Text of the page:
by Rick Mooney
Editor, eHay Weekly

The long-awaited draft of an Environmental Impact Statement (EIS) on Roundup Ready alfalfa may still be released before the end of this year, say officials at USDA’s Animal Plant and Health Inspection Service (APHIS).

“APHIS has made good progress on the document and currently anticipates releasing a draft EIS later this year,” stated APHIS officials in an email response to eHay Weekly last week. “USDA does not have a timeline for when a final EIS and record of decision will be published. However, completing the EIS is a high priority for USDA, and we are mindful of the impacts that the timing of our process could have on alfalfa producers.”

The need for an EIS developed in spring 2007, when a California federal judge ruled in a lawsuit brought by the Center For Food Safety and a conventional seed grower that USDA should have completed an EIS before deregulating the crop. The judge also issued an injunction prohibiting the sale of Roundup Ready alfalfa seed until the EIS was completed.

Initially, the EIS process was expected to take two years, with the draft finished by late 2008. But there have been several delays, and USDA has been criticized for its slow progress.

“It’s frustrating and disappointing,” says alfalfa grower Steve Rice, Wilsonville, NE. “It’s really unfortunate that we have an advancement in technology like this and we can’t use it because it’s tied up in the judicial system.”

Depending on the year, Rice and his brother, Scott, grow alfalfa on 1,500-2,000 acres, producing large square bales for the dairy and beef feedlot markets. The Rices have their own transport company and have marketed hay in 21 states.

They planted 250 acres of Roundup Ready alfalfa the first year seed was available to get better control over hybrid pigweed. “It did exactly what we wanted it to,” says Rice. “We planted it in the fall and sprayed with Roundup. That’s the only time we had to spray for the first two years we had the stand. If it had continued to be available, we would have planted the whole farm to it. We were thrilled to death with it.”

As for the current delay on the draft EIS, Rice notes that it’s already too late for the brothers to consider planting the transgenic crop next spring. “If we had thought earlier it was going to be available, we would have farmed differently this fall. But now we’ve already made our arrangements for next year.”

Rice’s bottom line: “It’s costing us money everyday this isn’t on the market. But there’s really nothing we can do about it. It’s just the way our system works.”

Mark McCaslin, president of Forage Genetics, which developed the first varieties under a licensing agreement with Monsanto, was also disappointed over the delays in the draft EIS process. “The failure of USDA to commit to a time frame for completion certainly causes uncertainty for growers and makes it difficult for them to make planting decisions for next year,” wrote McCaslin in an email response to eHay Weekly last week.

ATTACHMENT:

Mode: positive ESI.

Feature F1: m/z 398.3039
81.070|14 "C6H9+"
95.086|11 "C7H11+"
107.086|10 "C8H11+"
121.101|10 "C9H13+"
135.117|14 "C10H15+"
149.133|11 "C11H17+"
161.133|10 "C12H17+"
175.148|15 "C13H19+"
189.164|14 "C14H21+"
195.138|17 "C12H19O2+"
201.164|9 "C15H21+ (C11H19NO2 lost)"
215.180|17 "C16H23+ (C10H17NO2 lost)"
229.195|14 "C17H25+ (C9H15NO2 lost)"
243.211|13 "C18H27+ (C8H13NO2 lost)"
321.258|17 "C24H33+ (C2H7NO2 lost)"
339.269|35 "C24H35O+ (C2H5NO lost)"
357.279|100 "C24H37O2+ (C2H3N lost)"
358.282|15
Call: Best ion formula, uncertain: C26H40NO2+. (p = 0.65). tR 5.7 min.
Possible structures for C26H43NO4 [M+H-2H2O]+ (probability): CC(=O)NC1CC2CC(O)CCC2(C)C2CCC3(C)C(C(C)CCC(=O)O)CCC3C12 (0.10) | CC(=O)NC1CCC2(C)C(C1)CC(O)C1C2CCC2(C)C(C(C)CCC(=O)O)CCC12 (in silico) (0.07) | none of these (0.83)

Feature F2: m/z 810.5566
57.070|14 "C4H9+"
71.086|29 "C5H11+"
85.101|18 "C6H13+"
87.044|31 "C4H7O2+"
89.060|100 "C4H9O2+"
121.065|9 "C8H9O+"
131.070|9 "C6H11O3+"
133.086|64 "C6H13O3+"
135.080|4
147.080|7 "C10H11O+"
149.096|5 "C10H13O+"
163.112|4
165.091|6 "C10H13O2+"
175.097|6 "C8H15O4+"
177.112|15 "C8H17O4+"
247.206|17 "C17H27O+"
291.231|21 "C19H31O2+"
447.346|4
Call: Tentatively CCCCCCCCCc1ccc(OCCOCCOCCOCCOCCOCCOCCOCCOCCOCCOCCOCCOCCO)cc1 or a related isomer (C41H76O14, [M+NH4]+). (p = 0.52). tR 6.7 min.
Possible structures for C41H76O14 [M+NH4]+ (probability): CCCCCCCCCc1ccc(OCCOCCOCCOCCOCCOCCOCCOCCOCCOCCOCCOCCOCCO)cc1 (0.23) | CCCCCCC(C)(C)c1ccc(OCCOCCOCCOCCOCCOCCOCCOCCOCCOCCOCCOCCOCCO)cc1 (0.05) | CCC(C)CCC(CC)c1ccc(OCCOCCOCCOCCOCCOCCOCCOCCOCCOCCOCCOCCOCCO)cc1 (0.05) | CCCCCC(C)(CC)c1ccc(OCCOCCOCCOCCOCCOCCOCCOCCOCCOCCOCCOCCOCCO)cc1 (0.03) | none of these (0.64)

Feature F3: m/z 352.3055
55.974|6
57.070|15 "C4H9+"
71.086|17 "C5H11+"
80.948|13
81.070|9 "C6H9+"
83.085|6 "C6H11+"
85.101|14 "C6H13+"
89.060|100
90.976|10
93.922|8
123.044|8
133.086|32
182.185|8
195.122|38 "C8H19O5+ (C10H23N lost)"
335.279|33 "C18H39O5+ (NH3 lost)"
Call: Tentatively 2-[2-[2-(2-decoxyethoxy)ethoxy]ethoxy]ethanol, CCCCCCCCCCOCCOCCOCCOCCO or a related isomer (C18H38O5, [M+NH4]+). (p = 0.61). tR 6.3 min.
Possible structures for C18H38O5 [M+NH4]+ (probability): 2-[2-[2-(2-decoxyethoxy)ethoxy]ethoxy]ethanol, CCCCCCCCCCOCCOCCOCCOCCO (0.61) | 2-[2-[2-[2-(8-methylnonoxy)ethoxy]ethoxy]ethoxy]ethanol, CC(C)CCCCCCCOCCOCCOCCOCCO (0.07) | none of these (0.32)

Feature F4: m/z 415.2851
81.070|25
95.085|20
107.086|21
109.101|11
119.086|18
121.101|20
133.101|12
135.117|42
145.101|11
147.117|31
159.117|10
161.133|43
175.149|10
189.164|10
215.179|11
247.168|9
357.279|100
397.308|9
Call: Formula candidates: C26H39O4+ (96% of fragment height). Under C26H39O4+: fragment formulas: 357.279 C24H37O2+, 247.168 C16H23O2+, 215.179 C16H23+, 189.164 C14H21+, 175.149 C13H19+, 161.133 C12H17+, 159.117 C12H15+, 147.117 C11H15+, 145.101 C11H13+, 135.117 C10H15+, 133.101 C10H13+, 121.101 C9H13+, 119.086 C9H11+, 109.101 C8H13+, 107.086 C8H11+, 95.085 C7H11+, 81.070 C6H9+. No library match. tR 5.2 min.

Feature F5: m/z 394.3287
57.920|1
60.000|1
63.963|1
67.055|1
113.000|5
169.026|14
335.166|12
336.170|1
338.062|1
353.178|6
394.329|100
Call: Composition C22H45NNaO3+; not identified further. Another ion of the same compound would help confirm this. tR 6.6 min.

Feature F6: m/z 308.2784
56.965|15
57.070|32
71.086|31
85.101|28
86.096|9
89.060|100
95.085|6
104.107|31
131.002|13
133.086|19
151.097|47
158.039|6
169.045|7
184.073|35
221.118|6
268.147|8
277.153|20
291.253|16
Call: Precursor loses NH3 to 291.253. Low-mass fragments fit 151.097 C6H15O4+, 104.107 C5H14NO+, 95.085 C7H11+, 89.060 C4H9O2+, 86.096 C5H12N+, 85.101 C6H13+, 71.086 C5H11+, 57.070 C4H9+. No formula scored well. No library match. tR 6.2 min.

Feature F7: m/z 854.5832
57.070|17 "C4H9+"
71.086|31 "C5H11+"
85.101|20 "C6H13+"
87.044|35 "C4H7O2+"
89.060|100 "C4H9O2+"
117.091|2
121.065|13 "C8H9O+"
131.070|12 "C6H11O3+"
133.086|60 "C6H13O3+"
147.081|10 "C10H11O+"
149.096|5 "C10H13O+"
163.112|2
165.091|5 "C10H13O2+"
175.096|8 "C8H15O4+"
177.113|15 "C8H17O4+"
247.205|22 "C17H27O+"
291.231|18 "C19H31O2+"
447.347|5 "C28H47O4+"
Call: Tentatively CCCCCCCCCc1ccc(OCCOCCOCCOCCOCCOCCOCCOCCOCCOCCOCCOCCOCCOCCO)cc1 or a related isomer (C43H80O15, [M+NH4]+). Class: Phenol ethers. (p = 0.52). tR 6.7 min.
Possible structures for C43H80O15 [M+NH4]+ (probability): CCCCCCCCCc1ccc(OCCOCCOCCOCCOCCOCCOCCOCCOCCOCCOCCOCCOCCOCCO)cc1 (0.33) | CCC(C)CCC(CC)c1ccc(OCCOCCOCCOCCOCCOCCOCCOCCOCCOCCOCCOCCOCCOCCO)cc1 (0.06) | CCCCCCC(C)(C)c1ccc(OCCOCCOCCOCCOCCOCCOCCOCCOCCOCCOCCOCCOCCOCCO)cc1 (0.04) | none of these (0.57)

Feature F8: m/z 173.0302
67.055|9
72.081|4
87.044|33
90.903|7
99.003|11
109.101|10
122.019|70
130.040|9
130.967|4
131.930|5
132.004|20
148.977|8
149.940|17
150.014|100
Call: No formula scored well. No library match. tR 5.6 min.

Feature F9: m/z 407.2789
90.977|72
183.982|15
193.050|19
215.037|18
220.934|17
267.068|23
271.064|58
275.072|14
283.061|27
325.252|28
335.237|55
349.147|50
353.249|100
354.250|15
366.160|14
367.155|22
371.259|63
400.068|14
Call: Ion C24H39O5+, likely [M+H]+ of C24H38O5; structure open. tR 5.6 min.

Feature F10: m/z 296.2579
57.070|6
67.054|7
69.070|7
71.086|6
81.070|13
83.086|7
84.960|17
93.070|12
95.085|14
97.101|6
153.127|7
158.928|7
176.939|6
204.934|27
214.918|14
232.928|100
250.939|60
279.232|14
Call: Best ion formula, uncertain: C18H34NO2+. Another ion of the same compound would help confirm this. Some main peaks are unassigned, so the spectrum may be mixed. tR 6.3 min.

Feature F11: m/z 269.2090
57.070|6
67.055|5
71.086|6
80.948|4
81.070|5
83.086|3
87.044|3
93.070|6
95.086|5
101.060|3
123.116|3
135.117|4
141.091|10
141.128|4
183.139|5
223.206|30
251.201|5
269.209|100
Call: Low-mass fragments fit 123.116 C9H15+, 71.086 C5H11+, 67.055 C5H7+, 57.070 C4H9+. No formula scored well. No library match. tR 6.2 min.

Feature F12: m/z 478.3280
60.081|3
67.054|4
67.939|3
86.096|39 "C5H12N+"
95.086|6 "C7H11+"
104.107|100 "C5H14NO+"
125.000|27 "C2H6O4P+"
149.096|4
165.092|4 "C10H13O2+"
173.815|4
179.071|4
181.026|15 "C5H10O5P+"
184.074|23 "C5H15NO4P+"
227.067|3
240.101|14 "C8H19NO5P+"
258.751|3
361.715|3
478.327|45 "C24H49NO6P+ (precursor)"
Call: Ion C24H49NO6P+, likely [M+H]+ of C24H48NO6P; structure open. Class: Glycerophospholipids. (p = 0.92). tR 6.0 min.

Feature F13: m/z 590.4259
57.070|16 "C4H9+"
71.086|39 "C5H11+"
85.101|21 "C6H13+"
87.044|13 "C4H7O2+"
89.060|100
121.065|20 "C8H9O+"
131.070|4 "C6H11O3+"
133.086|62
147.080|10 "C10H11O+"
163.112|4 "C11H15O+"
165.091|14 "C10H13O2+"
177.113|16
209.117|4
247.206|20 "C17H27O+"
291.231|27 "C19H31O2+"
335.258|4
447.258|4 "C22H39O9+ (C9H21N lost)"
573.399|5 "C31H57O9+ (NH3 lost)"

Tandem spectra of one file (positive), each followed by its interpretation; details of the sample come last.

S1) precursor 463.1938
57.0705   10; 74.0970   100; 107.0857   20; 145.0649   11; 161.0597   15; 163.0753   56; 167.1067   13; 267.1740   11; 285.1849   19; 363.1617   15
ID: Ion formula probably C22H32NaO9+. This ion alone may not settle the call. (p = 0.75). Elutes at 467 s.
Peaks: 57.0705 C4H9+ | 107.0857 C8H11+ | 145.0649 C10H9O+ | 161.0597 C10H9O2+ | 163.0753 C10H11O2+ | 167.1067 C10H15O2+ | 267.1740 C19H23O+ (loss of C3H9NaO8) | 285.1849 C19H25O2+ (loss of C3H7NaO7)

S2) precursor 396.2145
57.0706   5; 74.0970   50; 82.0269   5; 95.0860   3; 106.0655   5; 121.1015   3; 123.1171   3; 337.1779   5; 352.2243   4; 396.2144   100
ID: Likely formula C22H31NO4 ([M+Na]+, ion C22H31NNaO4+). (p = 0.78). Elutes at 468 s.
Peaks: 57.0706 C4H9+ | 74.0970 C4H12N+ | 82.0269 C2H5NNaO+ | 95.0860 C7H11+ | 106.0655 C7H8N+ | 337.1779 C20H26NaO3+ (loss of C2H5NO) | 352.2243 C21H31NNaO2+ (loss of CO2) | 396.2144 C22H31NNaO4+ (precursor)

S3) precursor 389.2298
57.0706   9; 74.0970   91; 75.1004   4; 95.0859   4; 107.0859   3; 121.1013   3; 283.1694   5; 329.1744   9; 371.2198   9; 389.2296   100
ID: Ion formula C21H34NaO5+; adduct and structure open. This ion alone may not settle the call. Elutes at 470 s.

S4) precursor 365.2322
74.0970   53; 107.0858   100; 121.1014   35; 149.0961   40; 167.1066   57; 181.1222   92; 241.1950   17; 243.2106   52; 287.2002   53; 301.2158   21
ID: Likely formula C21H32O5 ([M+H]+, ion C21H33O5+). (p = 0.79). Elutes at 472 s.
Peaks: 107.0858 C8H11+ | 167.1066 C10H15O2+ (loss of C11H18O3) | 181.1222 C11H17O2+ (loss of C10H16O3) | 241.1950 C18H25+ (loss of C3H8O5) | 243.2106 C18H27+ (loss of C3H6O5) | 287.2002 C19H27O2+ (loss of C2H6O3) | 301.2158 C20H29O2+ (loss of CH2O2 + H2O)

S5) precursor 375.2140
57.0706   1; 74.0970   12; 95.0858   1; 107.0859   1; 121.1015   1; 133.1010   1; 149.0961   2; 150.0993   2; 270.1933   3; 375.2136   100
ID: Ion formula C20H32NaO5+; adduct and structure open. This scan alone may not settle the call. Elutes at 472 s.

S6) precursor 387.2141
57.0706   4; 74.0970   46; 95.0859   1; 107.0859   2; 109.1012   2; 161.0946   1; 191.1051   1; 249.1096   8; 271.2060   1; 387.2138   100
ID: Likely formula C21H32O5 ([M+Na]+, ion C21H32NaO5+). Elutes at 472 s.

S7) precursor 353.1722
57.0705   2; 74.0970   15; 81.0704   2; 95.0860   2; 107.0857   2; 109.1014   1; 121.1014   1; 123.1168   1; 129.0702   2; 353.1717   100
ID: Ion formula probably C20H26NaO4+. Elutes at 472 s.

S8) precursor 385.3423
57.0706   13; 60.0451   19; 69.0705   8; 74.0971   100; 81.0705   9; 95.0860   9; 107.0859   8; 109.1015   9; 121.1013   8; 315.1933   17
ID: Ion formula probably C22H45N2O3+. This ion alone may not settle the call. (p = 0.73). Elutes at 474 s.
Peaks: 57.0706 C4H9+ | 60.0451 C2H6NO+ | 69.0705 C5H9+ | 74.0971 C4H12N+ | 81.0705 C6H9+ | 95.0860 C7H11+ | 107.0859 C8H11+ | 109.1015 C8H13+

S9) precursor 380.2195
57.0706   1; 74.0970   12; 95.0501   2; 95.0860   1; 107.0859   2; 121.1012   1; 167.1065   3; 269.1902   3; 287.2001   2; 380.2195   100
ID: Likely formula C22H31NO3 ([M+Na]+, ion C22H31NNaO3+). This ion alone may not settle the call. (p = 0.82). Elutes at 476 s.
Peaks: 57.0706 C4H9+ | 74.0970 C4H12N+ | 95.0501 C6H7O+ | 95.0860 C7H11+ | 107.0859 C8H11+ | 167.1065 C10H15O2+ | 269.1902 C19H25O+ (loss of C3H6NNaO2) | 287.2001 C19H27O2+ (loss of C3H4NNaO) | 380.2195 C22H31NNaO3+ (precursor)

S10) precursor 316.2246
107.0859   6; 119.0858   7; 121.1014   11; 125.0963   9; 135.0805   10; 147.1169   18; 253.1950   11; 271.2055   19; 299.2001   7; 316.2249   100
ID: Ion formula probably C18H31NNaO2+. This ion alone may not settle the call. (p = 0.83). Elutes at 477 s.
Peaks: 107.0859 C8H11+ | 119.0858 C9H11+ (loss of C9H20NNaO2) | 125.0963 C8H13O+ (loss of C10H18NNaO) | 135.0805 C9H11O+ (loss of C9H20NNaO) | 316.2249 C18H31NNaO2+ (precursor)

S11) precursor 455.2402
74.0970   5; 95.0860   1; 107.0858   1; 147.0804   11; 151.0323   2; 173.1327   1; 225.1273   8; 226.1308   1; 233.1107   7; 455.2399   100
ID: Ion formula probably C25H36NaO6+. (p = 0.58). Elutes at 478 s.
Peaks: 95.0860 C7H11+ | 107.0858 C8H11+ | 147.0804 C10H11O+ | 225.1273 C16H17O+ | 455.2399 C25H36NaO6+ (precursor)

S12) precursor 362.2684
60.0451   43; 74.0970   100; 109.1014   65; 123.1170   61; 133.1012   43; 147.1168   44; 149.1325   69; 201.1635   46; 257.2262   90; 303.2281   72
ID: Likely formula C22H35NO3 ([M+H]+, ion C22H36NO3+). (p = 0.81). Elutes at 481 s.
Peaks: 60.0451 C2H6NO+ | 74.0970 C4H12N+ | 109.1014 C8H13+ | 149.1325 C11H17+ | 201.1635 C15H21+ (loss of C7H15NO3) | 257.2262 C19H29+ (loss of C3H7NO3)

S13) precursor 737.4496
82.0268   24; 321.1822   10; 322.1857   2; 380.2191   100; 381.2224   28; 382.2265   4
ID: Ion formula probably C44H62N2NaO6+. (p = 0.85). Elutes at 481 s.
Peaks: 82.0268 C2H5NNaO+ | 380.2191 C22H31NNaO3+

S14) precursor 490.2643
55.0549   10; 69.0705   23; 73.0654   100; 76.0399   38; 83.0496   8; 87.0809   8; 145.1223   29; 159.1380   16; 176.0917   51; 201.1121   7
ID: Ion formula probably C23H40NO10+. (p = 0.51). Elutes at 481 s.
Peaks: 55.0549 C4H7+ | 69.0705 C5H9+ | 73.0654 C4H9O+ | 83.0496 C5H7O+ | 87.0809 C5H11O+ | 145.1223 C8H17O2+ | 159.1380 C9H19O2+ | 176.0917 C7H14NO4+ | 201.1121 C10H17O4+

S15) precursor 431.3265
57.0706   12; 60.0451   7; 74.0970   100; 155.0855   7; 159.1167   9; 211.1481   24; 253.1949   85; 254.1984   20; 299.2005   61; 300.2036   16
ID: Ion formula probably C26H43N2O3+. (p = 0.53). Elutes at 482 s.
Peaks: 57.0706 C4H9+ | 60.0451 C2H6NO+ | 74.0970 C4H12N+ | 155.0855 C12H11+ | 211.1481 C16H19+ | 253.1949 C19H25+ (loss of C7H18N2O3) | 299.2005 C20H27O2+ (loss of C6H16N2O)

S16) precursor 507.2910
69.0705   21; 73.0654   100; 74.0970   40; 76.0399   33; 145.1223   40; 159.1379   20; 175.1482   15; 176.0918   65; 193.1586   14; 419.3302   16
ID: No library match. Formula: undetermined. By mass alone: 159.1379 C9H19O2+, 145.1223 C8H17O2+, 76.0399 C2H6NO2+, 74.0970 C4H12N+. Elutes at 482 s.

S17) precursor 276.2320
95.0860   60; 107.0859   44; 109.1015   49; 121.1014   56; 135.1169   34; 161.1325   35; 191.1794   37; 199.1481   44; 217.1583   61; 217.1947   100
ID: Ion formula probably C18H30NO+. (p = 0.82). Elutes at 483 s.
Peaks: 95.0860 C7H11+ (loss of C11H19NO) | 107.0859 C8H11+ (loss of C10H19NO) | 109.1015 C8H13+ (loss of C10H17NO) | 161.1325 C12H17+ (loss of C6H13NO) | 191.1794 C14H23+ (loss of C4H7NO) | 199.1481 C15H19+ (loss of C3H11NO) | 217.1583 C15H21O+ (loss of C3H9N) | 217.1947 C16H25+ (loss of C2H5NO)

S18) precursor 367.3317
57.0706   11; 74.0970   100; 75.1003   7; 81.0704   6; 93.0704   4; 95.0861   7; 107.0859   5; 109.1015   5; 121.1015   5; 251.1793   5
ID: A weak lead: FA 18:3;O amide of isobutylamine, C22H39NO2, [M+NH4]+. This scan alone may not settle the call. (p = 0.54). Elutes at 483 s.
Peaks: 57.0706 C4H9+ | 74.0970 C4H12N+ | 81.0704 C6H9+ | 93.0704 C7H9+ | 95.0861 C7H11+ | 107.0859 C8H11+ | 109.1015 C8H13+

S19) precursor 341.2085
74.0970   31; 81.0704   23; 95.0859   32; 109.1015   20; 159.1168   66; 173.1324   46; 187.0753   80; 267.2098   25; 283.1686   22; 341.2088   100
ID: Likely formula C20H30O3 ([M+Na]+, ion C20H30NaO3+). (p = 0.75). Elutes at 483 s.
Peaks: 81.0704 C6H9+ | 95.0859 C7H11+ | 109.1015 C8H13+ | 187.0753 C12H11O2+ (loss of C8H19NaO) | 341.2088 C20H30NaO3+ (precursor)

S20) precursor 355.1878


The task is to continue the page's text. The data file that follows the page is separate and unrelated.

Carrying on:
This is the first EIS developed by APHIS for a biotech crop, he also pointed out. “We understand their dedication to making sure it thoroughly addresses the required issues,” he wrote. “While the USDA review process has taken more time than expected, we support a thorough process. At the same time, we want to see the process of bringing Roundup Ready alfalfa back to the U.S. market move as quickly as possible to benefit growers.”

Once the draft EIS is completed, the public will have 60 days to comment on it. After considering comments, APHIS will develop a final EIS. Under the National Environmental Policy Act, the final EIS must be published and available for public inspection 30 days before publication of the record of decision. APHIS officials say that it’s impossible to predict how long the entire process will take.

“USDA-APHIS will take as long as is needed to completely review and respond to the questions that come into the agency through the public comment process,” agency officials pointed out in last week’s email. “How long the response takes is going to be a function of the number and nature of comments received. It would be speculation to give a length of time between end of public comment period and final EIS.”

Even so, Forage Genetics’ McCaslin believes there’s still a good chance that the process could be completed in time to allow some growers to plant Roundup Ready alfalfa in 2010. “Many farmers do make their planting decisions in the January-February time frame. But it’s important to remember that alfalfa is planted at various times of the year across the U.S. In fact, one of the special attributes of RR alfalfa is the ability to be planted at non-traditional times due to the ease of weed control. If USDA makes this review a high priority and assigns adequate resources, we believe the process can be completed in a time frame that allows planting in early to mid-2010.”

Several options are available to growers who want to track EIS developments. Information on the status of Roundup Ready alfalfa is available on the APHIS Web site. Another option is to register on the Forage Genetics’ Web site to receive regular updates on the status of the EIS and the progress in bringing the transgenic crop back to the U.S. market. Growers and others will also be able to use the site to provide comments to USDA once the EIS is available for public comment.

Editor’s Note: In a related development, Monsanto, Forage Genetics and two alfalfa growers have petitioned the U.S. Supreme Court to review the lower court decision that deregulated Roundup Ready alfalfa until the EIS is completed and reviewed. For more details, see “Appeal On Roundup Ready Alfalfa Ban Is Made To Supreme Court.”

How has the delay in finalizing the draft EIS affected you? Let us know by using the article-commenting area below.